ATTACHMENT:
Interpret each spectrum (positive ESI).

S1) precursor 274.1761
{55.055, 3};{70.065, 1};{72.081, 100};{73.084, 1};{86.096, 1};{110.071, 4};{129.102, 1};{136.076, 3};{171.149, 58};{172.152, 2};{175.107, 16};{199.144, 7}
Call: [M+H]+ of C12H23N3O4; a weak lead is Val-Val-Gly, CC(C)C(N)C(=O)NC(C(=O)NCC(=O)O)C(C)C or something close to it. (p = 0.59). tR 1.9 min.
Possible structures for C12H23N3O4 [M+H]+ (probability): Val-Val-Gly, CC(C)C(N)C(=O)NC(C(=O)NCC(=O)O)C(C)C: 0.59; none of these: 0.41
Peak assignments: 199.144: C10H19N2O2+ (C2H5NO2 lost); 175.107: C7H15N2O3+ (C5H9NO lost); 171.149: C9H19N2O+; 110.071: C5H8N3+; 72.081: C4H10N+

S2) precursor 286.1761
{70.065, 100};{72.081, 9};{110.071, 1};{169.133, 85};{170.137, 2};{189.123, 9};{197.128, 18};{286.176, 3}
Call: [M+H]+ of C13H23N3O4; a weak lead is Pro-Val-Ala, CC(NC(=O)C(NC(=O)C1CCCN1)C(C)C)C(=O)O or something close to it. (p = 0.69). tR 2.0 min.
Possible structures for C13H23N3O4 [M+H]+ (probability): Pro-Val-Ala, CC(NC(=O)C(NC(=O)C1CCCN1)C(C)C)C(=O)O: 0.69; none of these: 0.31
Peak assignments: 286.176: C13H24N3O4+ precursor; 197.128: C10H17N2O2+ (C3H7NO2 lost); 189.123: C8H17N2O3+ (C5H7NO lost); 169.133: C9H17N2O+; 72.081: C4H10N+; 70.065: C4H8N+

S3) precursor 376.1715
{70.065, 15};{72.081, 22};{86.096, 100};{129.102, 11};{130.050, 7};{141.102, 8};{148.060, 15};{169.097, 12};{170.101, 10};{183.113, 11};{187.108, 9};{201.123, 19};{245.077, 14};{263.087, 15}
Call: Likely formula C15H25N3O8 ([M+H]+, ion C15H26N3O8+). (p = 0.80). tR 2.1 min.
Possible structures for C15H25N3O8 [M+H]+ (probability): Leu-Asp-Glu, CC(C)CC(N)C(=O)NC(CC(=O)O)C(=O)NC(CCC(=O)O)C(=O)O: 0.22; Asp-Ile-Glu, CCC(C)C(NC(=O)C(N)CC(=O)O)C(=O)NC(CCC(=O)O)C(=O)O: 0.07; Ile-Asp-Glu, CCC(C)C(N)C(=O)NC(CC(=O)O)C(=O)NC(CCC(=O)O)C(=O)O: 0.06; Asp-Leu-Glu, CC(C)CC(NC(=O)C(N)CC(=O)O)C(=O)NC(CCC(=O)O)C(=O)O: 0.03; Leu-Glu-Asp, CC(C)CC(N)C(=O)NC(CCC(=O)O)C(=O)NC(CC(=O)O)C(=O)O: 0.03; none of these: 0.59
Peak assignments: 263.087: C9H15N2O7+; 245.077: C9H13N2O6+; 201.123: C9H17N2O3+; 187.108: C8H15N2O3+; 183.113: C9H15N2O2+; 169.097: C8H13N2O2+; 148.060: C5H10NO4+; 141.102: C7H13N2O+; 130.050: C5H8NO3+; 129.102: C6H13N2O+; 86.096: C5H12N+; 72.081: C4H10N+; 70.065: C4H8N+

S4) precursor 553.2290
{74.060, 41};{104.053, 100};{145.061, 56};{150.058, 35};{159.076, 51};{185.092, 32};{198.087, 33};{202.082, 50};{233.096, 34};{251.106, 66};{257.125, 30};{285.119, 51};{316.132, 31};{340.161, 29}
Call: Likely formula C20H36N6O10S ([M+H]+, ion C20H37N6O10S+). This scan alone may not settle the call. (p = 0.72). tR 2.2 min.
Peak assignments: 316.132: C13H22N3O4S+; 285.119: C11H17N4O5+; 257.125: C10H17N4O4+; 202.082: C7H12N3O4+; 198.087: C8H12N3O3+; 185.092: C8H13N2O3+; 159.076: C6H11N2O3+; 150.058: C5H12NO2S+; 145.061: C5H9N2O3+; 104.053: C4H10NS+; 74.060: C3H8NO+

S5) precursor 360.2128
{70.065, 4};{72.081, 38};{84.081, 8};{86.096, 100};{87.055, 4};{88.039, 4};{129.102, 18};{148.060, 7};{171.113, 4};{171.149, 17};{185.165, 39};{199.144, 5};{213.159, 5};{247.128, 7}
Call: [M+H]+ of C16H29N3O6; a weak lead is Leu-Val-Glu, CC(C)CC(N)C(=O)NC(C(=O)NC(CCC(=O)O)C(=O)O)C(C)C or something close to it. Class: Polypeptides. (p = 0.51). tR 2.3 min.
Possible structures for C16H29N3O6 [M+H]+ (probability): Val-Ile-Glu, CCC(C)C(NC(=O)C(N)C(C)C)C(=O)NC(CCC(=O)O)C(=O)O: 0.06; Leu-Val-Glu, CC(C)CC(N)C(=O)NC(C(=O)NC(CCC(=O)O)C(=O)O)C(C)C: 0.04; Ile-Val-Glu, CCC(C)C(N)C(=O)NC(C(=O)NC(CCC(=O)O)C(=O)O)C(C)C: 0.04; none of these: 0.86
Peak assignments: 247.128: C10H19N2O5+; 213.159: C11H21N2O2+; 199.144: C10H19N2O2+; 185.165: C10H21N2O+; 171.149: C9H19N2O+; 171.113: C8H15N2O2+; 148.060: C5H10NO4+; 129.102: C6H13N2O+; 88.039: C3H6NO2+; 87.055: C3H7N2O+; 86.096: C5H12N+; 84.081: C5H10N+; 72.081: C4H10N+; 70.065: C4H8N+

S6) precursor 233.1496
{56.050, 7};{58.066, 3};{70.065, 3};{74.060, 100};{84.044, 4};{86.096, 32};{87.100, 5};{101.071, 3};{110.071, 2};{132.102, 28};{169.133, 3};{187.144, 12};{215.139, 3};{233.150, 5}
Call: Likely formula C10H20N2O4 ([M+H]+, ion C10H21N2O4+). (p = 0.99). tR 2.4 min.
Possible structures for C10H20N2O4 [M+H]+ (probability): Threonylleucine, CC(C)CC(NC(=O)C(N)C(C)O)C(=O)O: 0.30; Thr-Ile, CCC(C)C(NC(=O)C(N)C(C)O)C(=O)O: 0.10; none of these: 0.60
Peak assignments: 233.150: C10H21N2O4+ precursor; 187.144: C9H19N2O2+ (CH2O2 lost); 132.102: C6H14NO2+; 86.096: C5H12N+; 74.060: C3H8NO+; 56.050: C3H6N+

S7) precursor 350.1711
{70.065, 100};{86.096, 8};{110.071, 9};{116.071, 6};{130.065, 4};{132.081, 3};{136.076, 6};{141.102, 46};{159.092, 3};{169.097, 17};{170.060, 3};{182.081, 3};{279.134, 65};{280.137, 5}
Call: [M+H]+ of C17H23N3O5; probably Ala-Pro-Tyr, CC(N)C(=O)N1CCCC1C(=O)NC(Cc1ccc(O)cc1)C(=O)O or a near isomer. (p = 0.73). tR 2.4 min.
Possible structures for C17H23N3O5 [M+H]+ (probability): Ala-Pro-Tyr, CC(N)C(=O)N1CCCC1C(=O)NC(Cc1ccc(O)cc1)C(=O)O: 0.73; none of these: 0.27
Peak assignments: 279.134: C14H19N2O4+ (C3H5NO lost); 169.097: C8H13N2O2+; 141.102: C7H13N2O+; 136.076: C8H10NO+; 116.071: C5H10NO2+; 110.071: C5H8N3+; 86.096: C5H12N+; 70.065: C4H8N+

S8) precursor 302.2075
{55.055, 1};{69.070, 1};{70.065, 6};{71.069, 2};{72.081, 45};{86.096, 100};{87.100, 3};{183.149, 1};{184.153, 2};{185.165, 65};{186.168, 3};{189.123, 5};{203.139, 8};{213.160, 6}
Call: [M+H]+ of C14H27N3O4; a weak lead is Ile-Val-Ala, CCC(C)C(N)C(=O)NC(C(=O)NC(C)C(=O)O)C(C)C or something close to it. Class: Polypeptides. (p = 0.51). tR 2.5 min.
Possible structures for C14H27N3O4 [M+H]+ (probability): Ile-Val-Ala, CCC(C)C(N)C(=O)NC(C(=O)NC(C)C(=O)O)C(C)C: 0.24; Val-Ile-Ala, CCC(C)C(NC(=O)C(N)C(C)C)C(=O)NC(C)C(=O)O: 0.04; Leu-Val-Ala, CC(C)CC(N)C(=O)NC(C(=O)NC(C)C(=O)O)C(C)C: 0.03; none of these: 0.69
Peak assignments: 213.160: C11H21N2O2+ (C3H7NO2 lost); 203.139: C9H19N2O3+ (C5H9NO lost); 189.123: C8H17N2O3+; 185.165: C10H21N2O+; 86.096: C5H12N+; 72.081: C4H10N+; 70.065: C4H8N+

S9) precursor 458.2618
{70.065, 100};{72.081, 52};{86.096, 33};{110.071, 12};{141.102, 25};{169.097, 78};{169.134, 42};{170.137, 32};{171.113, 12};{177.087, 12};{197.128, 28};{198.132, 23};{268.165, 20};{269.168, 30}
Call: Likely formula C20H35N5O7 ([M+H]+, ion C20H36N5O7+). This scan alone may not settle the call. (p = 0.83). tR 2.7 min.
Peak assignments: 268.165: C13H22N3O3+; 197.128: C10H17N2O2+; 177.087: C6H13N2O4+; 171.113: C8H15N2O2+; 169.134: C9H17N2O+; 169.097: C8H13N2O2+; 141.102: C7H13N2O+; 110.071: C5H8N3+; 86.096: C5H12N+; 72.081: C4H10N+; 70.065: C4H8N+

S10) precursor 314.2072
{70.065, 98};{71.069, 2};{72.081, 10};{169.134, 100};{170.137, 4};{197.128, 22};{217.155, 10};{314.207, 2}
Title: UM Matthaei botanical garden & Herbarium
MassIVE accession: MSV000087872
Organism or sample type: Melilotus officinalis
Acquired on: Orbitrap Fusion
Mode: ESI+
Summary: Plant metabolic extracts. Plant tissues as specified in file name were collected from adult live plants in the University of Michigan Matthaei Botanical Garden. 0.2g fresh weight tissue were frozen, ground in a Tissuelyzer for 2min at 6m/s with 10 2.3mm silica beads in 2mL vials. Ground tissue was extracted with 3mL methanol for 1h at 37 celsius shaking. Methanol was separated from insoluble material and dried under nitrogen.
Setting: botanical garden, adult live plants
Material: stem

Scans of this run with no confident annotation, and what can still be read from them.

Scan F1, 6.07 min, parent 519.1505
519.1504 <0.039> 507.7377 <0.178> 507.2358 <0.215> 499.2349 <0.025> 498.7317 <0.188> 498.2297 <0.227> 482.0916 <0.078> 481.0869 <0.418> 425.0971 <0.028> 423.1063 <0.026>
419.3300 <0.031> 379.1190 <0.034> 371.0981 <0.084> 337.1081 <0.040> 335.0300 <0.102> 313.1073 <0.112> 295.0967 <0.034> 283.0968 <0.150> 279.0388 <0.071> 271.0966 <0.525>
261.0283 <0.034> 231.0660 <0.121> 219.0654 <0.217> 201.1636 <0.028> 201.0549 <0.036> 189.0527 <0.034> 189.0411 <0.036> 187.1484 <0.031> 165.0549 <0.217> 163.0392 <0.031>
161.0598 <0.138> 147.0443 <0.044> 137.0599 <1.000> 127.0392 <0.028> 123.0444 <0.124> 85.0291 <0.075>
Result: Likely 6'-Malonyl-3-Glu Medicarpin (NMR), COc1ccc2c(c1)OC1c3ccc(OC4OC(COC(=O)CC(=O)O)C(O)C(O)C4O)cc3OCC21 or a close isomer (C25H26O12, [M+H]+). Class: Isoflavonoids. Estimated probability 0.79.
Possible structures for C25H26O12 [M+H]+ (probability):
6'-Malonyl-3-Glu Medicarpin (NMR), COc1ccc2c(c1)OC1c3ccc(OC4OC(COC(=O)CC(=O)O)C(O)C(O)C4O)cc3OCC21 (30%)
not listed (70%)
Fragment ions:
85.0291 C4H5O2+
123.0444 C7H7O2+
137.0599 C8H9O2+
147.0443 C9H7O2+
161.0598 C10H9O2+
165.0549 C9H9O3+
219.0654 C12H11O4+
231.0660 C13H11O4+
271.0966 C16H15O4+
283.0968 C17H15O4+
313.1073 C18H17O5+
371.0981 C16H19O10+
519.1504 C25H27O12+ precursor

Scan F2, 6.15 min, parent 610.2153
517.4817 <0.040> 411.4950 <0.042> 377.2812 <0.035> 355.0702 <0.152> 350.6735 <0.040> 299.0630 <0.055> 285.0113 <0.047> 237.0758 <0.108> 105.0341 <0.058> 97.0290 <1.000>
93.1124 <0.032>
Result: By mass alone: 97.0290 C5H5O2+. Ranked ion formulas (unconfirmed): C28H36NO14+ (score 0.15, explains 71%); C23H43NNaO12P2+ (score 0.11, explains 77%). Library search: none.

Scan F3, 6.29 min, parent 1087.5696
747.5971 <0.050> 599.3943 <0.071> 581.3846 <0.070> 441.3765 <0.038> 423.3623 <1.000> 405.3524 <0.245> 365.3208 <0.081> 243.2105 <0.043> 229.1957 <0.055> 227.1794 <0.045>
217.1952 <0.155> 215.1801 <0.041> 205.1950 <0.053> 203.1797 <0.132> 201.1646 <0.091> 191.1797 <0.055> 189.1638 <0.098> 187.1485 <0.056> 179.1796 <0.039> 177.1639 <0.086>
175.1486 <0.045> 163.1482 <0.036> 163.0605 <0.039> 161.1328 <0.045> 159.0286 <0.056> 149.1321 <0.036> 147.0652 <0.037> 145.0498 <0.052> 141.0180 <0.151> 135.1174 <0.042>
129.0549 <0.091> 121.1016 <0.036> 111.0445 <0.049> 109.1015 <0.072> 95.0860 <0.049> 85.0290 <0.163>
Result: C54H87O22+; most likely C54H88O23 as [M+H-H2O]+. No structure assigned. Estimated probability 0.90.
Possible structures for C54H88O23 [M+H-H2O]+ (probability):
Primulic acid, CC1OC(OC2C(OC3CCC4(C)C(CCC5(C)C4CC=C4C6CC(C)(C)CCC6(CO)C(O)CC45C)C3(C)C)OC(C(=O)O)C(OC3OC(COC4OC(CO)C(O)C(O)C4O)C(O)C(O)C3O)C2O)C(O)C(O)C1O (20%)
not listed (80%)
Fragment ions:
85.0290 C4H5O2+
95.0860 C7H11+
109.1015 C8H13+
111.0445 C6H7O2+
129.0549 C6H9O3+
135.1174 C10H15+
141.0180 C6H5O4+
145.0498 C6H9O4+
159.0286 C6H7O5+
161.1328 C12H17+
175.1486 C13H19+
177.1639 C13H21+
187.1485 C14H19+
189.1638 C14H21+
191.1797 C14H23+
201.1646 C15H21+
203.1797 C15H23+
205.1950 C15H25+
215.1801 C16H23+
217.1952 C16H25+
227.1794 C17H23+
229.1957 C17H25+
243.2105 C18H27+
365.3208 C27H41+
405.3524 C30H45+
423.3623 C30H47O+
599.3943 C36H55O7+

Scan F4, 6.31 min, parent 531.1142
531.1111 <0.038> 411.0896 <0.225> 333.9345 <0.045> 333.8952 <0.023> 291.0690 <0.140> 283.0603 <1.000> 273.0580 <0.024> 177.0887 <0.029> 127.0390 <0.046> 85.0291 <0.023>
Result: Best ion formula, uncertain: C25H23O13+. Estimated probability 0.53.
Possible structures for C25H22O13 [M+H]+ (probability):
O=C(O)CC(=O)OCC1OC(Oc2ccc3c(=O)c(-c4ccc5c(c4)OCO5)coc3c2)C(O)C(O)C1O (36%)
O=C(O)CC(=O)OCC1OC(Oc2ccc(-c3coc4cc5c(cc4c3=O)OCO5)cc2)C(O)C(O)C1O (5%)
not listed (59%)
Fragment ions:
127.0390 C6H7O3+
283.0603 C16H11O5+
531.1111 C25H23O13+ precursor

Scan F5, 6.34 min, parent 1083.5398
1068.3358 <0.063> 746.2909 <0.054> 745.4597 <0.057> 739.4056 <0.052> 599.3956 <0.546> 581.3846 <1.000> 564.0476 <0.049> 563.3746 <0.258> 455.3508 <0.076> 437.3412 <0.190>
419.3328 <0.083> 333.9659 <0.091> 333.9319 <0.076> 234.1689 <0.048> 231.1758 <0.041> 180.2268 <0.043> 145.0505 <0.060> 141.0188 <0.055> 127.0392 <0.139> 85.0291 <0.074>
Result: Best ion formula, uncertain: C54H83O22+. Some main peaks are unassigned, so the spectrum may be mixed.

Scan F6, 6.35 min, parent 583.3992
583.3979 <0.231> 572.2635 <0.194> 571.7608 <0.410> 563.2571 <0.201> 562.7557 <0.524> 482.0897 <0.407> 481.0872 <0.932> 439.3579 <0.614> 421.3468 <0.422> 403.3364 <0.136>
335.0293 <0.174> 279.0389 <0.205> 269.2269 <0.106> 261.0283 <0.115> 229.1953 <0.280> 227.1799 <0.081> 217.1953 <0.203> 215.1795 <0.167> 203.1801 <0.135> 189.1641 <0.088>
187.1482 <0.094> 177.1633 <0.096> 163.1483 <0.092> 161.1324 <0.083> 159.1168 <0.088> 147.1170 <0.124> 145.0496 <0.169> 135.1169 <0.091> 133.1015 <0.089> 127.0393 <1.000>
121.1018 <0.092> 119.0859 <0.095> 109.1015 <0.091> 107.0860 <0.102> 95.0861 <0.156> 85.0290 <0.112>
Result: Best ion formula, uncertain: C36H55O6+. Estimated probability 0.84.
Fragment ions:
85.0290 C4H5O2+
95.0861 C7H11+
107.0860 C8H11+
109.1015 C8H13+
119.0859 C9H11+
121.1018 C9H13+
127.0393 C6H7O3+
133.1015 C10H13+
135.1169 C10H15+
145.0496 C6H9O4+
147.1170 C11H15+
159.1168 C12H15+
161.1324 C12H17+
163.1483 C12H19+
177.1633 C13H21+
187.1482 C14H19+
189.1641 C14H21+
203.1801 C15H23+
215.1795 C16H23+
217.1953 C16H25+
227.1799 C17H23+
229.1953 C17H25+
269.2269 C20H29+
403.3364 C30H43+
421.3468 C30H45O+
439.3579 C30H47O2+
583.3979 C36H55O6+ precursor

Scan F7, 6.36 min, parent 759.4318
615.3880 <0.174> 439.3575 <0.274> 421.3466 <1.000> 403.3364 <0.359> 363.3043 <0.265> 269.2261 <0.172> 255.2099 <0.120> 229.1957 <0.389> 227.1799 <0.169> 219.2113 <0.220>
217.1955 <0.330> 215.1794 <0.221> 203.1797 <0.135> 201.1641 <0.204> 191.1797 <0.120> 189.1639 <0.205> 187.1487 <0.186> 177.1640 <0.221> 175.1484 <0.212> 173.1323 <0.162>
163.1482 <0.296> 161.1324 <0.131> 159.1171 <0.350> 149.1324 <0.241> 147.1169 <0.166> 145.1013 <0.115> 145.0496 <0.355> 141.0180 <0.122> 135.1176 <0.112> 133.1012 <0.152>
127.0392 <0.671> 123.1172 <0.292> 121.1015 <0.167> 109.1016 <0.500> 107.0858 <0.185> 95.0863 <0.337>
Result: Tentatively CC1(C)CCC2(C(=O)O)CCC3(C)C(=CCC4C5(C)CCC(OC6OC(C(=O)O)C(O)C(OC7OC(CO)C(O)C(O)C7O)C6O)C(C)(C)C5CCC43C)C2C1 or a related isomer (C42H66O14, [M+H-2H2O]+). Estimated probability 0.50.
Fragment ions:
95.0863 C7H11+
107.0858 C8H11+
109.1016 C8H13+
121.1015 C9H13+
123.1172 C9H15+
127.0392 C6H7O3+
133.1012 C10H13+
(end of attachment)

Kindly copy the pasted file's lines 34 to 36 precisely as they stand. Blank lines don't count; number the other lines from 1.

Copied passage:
Possible structures for C17H23N3O5 [M+H]+ (probability): Ala-Pro-Tyr, CC(N)C(=O)N1CCCC1C(=O)NC(Cc1ccc(O)cc1)C(=O)O: 0.73; none of these: 0.27
Peak assignments: 279.134: C14H19N2O4+ (C3H5NO lost); 169.097: C8H13N2O2+; 141.102: C7H13N2O+; 136.076: C8H10NO+; 116.071: C5H10NO2+; 110.071: C5H8N3+; 86.096: C5H12N+; 70.065: C4H8N+

S8) precursor 302.2075